Too many times in the news, we hear stories of someone being shot unintentionally. When interviewed, the shooter says, invariably, "I don't know what happened. It just went off." This is, quite simply, almost never the case. Firearms in good working order do not just "go off." There are two kinds of "accidental" firearm discharges, negligent and truly accidental, and a simple set of rules to dramatically lessen the loss of life and limb from these discharges.
The Four Rules
There is a simple set of four rules of firearm safety which, if followed, eliminates virtually all death and injury from unintentional discharges. Here they are, in order (not of importance, in my mind, all are equally important), as they were taught to me and I teach them to people I take shooting.
Rule 1: All Guns are Always Loaded
I've heard this better stated possibly as "Know the condition of your weapon at all times" but it's simpler and easier to teach someone that, unless you've established for yourself to the contrary, any weapon you handle is assumed to be loaded, and you must conduct yourself accordingly.
Rule 2: Do not point a weapon at anything you are not willing to destroy.
Quite simply, unless you are ready and willing to damage, destroy, or remove something from this planet, DO NOT point a gun at it. You can't kill or injure someone with a gun if it's not pointed at them.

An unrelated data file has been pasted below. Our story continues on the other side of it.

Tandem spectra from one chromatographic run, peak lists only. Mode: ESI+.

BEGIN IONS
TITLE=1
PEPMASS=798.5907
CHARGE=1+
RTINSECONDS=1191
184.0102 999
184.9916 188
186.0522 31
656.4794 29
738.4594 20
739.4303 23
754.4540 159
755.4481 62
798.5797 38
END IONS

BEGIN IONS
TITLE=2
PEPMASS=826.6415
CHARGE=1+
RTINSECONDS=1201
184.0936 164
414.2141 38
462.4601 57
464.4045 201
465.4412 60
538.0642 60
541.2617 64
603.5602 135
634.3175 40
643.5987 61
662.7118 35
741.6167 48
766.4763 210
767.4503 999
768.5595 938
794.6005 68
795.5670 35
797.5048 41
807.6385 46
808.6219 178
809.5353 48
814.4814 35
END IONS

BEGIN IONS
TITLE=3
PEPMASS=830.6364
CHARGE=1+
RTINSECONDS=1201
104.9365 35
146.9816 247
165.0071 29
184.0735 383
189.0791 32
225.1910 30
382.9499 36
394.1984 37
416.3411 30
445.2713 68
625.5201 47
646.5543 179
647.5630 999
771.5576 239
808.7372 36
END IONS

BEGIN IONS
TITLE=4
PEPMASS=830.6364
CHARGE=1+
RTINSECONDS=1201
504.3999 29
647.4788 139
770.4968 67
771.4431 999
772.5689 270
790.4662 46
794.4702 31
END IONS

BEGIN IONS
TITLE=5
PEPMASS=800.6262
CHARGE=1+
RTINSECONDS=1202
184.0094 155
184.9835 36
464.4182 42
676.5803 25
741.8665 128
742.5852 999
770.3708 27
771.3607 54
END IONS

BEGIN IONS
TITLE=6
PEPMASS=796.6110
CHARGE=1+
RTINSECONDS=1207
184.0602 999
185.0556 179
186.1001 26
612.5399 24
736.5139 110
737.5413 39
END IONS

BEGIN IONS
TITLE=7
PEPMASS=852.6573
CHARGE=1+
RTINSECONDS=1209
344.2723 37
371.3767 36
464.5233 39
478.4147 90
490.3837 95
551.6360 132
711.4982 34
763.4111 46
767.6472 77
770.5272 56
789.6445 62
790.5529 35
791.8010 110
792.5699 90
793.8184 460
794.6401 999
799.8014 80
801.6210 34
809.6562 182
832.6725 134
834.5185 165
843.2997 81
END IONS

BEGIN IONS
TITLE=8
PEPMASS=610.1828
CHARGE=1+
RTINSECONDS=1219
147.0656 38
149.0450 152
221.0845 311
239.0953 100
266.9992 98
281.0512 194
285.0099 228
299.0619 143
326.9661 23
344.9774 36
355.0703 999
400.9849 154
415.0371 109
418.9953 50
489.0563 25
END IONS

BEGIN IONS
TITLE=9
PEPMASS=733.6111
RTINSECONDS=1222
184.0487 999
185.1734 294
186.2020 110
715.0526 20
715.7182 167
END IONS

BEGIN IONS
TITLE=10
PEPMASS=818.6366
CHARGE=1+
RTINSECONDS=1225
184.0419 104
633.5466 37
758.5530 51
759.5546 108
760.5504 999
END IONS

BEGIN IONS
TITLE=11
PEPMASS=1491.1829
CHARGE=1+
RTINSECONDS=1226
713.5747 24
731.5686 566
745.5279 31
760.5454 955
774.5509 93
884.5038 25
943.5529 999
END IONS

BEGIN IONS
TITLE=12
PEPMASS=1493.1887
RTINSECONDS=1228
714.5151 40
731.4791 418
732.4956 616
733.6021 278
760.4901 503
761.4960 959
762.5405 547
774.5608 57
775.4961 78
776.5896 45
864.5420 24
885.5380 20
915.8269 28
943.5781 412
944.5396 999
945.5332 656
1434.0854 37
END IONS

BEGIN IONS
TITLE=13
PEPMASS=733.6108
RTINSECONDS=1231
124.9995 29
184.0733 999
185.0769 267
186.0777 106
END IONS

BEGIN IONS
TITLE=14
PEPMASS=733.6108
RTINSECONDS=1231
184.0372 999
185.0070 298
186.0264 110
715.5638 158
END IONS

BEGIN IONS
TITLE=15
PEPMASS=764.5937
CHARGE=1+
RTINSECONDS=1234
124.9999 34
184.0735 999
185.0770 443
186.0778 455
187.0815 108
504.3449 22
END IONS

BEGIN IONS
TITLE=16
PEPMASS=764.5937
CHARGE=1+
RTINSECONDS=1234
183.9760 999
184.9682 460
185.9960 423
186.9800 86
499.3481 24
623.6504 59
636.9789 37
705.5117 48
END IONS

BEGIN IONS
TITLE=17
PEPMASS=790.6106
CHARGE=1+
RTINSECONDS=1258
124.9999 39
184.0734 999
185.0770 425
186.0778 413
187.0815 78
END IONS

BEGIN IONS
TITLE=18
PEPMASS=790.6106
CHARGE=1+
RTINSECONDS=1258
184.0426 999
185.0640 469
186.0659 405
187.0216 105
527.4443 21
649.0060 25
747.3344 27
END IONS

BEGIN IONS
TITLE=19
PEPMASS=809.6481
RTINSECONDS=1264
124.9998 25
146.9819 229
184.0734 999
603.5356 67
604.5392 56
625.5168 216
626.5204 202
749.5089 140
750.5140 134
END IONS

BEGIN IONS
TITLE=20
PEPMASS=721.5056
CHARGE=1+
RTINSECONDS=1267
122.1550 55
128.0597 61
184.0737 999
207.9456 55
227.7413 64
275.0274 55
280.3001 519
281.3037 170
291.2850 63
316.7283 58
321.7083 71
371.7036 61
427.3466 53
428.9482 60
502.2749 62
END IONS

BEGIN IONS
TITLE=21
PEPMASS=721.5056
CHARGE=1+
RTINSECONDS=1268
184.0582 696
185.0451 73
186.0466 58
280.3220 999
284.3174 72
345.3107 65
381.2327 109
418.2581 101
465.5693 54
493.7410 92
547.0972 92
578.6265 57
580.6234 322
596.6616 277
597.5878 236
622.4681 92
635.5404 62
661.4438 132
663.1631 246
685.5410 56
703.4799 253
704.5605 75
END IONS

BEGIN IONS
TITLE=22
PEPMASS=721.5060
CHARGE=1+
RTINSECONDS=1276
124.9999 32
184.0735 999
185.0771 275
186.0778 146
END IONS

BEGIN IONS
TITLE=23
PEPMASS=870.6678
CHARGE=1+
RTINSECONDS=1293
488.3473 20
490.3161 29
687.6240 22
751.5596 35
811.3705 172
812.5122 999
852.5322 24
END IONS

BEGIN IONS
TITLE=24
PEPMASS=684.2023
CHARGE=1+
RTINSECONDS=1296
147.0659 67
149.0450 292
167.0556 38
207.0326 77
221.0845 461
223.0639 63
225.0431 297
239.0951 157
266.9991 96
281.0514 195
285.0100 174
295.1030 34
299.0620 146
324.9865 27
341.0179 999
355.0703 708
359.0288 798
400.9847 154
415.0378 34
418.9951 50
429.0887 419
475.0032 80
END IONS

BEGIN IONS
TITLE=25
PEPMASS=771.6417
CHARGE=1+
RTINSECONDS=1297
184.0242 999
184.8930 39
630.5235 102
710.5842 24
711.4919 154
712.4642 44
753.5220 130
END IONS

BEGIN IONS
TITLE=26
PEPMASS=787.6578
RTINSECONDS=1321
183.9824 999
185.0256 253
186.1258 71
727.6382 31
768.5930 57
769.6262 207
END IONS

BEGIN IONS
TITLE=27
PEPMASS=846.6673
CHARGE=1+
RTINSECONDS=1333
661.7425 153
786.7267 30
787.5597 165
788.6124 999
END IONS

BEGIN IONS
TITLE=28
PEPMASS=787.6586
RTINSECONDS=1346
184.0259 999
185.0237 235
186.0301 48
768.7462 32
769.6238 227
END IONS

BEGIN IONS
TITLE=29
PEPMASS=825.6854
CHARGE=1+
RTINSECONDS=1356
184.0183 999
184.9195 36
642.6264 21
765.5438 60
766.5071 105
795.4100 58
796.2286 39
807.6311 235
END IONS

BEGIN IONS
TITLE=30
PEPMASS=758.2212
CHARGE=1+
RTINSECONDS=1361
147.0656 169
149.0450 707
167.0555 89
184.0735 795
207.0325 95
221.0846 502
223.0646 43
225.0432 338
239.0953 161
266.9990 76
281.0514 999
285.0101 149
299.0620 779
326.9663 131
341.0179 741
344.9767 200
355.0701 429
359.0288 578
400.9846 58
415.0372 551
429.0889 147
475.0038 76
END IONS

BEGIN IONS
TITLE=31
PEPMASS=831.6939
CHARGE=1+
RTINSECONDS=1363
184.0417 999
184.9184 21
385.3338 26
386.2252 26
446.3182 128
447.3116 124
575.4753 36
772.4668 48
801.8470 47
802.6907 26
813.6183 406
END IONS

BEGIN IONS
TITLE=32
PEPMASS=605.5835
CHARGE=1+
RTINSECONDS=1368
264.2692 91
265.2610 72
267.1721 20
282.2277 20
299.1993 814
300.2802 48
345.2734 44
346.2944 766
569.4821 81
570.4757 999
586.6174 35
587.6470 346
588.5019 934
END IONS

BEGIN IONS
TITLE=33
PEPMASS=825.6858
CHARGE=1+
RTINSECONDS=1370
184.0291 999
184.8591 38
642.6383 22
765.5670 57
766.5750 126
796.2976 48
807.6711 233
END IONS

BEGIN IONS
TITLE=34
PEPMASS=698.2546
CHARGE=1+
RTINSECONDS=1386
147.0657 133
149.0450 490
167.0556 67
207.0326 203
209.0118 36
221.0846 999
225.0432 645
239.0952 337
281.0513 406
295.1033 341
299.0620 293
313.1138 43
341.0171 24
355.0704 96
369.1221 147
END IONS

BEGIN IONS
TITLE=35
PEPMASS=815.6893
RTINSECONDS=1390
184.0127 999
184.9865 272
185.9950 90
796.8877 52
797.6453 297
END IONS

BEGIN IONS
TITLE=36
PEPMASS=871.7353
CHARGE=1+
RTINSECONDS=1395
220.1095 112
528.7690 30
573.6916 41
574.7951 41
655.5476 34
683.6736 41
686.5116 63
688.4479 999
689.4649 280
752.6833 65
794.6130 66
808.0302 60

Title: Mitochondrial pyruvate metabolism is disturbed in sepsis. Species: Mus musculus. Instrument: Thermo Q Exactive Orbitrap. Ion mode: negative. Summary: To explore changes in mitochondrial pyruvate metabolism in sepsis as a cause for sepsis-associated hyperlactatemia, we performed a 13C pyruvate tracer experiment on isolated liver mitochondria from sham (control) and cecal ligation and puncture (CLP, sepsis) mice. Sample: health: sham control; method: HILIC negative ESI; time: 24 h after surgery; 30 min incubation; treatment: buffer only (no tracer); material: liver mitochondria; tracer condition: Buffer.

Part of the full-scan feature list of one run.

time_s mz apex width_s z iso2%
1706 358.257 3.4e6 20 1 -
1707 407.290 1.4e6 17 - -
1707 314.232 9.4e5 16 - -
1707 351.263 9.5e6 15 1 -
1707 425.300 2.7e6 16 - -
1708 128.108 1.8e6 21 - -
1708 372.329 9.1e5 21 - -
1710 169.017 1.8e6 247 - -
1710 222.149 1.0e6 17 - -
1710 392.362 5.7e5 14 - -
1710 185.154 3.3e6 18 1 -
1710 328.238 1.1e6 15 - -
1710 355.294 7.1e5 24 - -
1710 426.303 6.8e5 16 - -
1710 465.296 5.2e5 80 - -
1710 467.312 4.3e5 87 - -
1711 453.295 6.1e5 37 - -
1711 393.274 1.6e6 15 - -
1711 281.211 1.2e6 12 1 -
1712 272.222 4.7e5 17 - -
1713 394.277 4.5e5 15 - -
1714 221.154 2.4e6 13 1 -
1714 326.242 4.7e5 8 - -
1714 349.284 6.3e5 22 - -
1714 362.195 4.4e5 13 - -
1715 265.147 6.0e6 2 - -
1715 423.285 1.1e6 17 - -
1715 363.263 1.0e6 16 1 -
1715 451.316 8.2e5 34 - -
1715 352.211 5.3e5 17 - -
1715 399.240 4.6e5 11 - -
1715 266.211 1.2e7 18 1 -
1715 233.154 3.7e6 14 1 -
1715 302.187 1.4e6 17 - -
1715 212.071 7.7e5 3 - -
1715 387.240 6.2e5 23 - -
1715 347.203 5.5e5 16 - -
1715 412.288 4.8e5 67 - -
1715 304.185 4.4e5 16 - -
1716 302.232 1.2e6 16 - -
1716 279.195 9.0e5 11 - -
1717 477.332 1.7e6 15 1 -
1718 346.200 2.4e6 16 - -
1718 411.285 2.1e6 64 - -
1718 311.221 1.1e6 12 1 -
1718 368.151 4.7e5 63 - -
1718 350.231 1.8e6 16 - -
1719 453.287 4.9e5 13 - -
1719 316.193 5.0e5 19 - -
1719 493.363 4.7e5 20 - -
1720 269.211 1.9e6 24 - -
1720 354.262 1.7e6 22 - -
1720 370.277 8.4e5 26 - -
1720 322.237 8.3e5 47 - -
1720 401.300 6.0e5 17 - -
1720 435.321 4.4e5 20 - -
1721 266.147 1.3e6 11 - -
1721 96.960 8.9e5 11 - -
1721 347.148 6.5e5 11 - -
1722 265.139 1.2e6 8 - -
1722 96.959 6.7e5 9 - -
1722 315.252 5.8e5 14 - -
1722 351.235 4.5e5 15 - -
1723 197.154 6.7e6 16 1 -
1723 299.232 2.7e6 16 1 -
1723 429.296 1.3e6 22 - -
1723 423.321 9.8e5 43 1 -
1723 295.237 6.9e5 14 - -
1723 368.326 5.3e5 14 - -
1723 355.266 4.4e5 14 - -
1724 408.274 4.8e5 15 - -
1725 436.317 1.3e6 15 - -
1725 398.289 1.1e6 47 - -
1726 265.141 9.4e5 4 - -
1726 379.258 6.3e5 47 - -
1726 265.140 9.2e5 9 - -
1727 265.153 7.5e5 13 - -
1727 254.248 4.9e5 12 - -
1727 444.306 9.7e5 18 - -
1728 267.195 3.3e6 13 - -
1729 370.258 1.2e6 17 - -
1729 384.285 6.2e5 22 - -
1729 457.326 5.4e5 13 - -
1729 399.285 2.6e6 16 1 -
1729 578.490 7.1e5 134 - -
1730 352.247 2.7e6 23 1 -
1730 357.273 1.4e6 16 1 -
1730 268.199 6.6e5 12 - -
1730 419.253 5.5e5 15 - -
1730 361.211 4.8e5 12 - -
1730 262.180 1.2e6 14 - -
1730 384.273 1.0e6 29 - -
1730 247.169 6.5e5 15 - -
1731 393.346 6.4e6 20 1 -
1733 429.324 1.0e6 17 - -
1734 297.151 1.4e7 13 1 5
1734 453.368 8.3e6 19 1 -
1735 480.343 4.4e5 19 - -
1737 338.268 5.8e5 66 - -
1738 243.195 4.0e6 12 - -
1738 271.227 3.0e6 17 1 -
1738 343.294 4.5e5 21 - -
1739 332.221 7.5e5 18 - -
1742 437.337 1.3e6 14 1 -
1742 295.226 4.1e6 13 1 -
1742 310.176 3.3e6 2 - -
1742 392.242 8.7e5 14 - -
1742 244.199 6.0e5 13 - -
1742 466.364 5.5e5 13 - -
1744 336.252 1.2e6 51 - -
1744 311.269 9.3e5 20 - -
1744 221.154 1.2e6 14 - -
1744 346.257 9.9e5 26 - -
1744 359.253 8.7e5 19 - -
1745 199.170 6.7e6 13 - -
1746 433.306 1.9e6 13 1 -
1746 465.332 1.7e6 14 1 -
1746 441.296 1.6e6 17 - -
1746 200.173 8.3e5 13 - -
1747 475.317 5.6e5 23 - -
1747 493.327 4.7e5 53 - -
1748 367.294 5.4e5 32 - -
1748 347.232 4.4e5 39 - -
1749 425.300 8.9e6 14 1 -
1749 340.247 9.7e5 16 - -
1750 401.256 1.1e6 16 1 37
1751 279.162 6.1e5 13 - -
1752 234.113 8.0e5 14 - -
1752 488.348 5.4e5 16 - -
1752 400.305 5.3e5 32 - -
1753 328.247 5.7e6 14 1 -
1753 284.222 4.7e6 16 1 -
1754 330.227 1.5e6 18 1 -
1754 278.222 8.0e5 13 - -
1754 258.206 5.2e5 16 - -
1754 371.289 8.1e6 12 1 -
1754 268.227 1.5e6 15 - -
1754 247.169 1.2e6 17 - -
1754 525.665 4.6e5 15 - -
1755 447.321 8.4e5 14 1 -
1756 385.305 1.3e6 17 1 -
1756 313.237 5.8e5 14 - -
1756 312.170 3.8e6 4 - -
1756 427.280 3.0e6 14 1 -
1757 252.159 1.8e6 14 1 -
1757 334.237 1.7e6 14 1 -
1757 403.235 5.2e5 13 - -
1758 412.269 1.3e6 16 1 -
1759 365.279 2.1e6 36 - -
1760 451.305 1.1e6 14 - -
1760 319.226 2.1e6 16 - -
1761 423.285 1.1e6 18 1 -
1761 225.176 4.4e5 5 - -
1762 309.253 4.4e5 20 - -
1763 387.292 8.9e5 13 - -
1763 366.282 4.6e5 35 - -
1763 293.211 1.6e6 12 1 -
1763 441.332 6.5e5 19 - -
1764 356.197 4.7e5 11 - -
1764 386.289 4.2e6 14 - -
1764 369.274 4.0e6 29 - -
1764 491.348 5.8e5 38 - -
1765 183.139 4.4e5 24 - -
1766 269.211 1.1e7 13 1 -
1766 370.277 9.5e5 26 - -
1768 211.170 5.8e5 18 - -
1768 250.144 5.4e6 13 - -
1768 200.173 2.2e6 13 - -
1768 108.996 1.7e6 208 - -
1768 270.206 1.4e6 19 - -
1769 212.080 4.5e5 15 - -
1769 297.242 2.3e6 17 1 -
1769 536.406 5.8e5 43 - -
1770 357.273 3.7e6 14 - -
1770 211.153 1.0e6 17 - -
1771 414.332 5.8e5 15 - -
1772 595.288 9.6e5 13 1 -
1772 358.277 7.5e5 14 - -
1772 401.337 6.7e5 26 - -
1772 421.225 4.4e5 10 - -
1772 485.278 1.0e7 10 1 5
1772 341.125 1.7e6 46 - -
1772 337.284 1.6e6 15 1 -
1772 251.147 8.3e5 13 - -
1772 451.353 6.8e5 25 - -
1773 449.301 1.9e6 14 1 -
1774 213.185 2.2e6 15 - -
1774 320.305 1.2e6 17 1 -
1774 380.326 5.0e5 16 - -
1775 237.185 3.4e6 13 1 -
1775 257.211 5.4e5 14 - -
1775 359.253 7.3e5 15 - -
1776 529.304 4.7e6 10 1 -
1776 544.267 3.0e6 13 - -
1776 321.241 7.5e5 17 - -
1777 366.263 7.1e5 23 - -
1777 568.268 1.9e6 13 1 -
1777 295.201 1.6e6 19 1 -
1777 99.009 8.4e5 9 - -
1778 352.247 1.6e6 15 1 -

Rule 3: Keep your finger off of the trigger until you are ready to fire.
Guns that are in good working order and safe to fire require a mechanical action of the trigger to fire a round. It is that simple. Some triggers are very light, some are heavy, but if your finger isn't on it, the gun will not fire.
Rule 4: Be sure of your target, and what is beyond it.
Be aware not only of what your sights are on, but what is behind what your sights are on. Be sure your buddy isn't behind the trophy deer you're about to take, or that a truck isn't driving down the ridge you're using for a backstop. Also, make sure that you're not firing against a surface that might cause a dangerous ricochet, or any other hazardous condition.
Accidental vs. Negligent Discharge
As stated earlier, there are two types of unintentional gun discharges. A true accidental discharge is quite rare, and often related to either problematic ammunition, or a mechanical failing in the gun. These can be avoided by proper inspection and maintenance of your gun and ammunition.
The vast majority of instances where a gun "just went off" are actually cases of negligent discharge. These occur when an individual pulls the trigger on a loaded gun that he or she did not intend to fire. These tragic incidents are virtually eliminated by following the Four Rules above, every time a firearm is handled. Complacency kills, attention to detail prevents accidents.
Be safe out there.